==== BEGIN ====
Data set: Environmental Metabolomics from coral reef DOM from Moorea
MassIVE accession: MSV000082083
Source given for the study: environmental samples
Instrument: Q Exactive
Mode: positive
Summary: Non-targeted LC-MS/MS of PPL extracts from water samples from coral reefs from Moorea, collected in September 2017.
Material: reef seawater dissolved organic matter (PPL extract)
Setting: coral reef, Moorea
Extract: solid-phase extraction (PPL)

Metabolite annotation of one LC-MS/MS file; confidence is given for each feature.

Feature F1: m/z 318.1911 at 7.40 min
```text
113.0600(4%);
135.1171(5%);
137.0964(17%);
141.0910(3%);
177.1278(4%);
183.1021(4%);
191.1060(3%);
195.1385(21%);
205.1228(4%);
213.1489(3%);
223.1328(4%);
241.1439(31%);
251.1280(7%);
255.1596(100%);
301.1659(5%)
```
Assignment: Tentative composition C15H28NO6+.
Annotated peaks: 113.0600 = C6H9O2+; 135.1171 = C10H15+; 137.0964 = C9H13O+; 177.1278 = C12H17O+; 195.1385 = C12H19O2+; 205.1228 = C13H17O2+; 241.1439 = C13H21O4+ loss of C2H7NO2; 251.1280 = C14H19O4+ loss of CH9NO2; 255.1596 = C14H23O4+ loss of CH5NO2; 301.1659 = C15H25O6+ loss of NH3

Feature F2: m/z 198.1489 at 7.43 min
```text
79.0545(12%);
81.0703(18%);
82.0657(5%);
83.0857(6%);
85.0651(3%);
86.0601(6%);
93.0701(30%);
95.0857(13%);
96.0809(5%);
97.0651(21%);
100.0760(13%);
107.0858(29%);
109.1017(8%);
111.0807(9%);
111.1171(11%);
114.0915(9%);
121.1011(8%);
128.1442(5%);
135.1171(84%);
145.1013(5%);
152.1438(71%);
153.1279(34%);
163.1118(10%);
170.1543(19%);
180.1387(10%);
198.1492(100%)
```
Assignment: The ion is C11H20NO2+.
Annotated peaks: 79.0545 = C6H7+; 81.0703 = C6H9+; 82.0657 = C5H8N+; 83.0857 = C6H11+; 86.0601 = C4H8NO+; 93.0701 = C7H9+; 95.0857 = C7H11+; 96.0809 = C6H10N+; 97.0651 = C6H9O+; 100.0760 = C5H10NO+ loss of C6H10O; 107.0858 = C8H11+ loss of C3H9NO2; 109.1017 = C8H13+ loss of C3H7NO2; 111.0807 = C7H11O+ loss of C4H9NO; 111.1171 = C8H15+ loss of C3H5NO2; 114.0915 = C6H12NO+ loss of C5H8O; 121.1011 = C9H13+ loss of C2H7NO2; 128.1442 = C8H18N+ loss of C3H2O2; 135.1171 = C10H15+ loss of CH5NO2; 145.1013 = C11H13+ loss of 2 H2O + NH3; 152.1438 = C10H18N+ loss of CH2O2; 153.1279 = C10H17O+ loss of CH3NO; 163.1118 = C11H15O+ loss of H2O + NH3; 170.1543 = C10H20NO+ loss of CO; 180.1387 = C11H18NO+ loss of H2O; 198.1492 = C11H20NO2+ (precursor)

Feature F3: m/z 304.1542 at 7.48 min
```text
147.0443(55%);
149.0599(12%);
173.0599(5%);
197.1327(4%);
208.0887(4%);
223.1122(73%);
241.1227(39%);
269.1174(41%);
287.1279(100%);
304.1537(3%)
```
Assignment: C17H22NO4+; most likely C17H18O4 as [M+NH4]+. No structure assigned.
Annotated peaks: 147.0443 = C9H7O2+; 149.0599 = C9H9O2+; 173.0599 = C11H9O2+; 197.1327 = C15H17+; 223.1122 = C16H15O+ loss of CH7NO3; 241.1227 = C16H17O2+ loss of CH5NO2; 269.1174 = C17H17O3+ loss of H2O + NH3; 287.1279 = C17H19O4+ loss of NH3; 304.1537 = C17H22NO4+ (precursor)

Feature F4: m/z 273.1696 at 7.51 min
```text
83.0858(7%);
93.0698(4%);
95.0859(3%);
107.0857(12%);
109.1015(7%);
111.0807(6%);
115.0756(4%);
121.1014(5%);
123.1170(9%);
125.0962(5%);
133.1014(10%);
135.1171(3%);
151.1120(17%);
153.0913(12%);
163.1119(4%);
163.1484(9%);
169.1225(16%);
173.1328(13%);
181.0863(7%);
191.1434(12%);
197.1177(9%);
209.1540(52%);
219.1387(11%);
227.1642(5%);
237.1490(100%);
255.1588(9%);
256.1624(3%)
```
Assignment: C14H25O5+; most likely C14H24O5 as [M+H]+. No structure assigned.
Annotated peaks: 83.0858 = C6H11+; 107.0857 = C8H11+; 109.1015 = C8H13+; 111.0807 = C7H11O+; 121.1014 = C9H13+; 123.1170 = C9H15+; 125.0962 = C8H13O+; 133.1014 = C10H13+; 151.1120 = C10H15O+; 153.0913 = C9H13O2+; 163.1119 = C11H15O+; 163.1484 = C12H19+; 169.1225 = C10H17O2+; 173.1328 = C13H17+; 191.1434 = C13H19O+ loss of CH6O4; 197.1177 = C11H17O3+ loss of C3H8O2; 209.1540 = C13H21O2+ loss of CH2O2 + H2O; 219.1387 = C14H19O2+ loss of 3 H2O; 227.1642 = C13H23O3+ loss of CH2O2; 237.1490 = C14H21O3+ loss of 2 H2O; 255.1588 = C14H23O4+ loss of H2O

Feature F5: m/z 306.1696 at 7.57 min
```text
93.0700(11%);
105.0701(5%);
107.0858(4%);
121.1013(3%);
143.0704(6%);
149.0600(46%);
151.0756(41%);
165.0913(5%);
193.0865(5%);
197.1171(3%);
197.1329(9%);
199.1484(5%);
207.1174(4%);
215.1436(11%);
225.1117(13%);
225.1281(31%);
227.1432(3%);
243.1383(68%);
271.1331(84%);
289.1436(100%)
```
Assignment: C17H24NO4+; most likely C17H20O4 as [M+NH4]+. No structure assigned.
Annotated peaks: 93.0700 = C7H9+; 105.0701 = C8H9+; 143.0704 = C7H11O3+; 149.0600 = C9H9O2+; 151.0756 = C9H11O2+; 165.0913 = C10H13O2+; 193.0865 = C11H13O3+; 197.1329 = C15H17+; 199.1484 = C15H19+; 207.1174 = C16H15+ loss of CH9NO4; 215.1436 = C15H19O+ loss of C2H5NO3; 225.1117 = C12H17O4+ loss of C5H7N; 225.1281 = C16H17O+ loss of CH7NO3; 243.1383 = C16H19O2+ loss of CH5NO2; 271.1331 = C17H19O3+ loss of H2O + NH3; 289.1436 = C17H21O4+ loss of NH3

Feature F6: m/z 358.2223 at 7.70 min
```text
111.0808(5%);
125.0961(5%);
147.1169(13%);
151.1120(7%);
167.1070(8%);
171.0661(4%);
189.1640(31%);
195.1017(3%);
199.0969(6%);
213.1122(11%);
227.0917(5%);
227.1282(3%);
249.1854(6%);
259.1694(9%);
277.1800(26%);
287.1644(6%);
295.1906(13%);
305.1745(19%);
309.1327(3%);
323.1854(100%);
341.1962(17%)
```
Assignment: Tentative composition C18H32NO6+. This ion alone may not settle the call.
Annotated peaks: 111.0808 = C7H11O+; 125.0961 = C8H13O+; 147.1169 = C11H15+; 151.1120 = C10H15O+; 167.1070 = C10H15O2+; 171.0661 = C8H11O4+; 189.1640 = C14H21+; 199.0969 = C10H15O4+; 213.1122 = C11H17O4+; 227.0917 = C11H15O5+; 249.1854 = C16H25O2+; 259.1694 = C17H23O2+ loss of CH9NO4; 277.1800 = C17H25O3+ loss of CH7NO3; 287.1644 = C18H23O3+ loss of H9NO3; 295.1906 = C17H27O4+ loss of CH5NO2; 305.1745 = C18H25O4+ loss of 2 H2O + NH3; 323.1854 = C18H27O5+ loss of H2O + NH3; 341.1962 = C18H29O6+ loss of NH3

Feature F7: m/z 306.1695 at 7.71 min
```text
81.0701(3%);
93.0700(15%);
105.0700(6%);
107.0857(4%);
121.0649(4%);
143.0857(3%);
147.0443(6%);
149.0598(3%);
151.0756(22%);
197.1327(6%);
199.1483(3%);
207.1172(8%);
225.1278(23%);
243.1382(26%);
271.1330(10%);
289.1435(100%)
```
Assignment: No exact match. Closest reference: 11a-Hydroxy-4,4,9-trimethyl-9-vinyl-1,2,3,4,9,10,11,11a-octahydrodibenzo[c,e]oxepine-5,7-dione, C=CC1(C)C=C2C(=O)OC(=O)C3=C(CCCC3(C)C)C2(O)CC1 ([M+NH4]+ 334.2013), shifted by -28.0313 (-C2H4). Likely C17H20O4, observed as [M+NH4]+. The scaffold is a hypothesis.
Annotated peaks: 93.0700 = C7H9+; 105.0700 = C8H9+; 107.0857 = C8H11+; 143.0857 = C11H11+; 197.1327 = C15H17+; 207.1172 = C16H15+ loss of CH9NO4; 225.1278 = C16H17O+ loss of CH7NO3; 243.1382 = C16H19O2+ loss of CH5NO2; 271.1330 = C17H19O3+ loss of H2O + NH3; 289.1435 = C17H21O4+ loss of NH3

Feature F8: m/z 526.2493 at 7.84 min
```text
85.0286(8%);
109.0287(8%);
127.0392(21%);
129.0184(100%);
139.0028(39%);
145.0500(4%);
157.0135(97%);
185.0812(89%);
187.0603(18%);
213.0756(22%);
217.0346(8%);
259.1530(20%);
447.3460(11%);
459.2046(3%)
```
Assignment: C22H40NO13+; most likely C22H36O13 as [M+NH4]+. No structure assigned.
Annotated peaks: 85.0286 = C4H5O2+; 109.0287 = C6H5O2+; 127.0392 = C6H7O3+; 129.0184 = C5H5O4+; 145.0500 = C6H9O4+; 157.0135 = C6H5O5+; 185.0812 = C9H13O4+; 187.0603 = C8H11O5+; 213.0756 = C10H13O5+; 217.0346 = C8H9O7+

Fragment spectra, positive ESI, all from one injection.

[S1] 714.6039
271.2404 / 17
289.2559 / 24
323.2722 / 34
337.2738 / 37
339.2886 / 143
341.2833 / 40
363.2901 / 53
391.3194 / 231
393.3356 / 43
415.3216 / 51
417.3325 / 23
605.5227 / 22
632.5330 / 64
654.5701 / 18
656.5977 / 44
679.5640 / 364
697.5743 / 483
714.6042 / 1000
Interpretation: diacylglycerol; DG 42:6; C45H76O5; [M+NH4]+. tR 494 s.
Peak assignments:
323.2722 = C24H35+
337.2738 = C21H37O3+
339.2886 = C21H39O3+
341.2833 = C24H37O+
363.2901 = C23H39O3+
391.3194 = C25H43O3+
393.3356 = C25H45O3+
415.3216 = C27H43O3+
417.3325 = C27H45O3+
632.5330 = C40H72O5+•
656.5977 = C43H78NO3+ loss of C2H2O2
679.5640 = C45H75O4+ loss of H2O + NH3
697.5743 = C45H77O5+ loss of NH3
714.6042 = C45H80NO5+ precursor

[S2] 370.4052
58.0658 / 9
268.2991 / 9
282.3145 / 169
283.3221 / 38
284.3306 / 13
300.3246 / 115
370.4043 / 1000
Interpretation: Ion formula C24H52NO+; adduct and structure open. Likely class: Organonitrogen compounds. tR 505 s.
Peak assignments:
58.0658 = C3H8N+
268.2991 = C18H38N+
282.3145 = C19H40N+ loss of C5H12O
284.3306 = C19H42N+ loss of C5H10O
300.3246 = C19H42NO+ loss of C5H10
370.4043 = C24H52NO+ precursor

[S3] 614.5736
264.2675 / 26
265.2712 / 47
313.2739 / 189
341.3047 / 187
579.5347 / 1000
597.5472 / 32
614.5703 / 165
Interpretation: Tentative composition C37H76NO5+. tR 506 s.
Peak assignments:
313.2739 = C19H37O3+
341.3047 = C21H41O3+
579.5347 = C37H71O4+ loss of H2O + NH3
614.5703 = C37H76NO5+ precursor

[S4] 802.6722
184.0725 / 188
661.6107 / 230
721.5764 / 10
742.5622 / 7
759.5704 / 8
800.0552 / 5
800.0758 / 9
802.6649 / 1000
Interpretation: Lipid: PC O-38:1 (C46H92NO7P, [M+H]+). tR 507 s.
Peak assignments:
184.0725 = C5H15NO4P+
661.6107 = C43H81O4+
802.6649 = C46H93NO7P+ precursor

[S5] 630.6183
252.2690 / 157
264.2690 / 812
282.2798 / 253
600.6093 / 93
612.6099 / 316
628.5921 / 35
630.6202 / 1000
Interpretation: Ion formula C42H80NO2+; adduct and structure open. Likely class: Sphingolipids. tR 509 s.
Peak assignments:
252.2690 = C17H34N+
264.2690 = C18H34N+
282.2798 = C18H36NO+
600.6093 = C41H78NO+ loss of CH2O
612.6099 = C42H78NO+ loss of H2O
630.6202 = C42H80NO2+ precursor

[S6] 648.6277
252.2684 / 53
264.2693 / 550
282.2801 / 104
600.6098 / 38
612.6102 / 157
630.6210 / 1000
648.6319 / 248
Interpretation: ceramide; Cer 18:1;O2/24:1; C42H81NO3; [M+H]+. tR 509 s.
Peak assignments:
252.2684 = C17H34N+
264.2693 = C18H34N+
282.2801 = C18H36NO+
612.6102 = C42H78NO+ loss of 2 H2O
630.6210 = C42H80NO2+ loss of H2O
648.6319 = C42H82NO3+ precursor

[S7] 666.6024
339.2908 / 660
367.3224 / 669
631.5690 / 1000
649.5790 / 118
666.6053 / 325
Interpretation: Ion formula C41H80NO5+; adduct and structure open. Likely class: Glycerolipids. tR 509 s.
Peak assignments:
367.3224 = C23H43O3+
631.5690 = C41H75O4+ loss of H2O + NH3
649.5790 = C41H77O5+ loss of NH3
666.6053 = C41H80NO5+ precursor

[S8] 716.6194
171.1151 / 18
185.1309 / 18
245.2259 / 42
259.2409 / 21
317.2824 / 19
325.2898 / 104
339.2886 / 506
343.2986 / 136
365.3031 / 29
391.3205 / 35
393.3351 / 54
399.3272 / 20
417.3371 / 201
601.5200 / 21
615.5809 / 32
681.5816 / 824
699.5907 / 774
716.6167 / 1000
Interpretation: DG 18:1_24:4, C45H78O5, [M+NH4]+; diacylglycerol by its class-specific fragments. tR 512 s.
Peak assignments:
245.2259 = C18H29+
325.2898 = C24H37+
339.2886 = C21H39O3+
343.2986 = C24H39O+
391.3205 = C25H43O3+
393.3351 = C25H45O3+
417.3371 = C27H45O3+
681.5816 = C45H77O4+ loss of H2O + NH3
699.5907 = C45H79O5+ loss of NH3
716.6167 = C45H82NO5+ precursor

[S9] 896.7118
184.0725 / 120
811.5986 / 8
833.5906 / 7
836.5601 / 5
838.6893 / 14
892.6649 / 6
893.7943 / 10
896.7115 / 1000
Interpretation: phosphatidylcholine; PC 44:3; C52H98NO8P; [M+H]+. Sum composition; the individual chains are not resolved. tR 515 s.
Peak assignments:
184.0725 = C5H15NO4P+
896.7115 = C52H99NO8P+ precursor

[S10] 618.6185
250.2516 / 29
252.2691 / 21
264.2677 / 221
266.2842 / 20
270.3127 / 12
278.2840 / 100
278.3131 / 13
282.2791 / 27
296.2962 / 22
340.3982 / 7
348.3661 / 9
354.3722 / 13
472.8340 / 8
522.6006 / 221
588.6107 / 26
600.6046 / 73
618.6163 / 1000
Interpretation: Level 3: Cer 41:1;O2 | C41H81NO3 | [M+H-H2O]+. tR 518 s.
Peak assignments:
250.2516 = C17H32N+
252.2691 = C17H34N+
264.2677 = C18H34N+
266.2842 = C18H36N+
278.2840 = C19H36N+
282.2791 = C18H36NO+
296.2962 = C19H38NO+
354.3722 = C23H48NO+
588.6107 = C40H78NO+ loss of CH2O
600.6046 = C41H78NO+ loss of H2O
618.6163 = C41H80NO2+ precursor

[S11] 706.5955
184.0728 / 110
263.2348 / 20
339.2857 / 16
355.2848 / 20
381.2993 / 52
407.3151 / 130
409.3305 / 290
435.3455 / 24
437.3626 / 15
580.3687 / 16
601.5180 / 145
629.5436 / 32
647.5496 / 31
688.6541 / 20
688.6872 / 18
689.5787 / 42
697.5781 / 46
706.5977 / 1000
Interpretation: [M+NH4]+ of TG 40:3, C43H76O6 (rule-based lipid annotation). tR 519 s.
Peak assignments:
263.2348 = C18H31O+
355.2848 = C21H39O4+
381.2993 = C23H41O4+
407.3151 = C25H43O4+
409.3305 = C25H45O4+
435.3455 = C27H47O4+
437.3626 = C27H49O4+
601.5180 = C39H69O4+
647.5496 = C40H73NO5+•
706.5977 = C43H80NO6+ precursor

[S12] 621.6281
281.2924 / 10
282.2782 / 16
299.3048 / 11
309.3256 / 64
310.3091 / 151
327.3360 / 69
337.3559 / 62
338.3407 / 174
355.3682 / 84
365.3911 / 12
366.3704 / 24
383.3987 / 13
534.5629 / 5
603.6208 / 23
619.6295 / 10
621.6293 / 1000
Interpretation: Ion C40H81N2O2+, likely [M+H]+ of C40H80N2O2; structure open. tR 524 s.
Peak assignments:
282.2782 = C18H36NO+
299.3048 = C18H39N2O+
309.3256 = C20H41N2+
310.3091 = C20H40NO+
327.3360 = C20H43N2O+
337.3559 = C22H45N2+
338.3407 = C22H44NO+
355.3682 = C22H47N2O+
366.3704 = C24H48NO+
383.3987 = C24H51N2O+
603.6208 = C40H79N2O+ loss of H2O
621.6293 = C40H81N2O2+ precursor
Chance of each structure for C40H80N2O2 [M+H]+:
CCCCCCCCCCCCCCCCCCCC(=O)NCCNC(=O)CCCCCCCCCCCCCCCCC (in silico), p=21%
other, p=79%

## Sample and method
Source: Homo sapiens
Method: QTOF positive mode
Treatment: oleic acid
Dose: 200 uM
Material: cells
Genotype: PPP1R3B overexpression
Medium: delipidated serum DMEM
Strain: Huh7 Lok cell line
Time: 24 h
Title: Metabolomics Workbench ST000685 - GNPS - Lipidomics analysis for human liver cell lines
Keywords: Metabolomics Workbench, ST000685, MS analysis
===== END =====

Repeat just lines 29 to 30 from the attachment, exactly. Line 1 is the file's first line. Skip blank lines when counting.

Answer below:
Assignment: Tentative composition C15H28NO6+.
Annotated peaks: 113.0600 = C6H9O2+; 135.1171 = C10H15+; 137.0964 = C9H13O+; 177.1278 = C12H17O+; 195.1385 = C12H19O2+; 205.1228 = C13H17O2+; 241.1439 = C13H21O4+ loss of C2H7NO2; 251.1280 = C14H19O4+ loss of CH9NO2; 255.1596 = C14H23O4+ loss of CH5NO2; 301.1659 = C15H25O6+ loss of NH3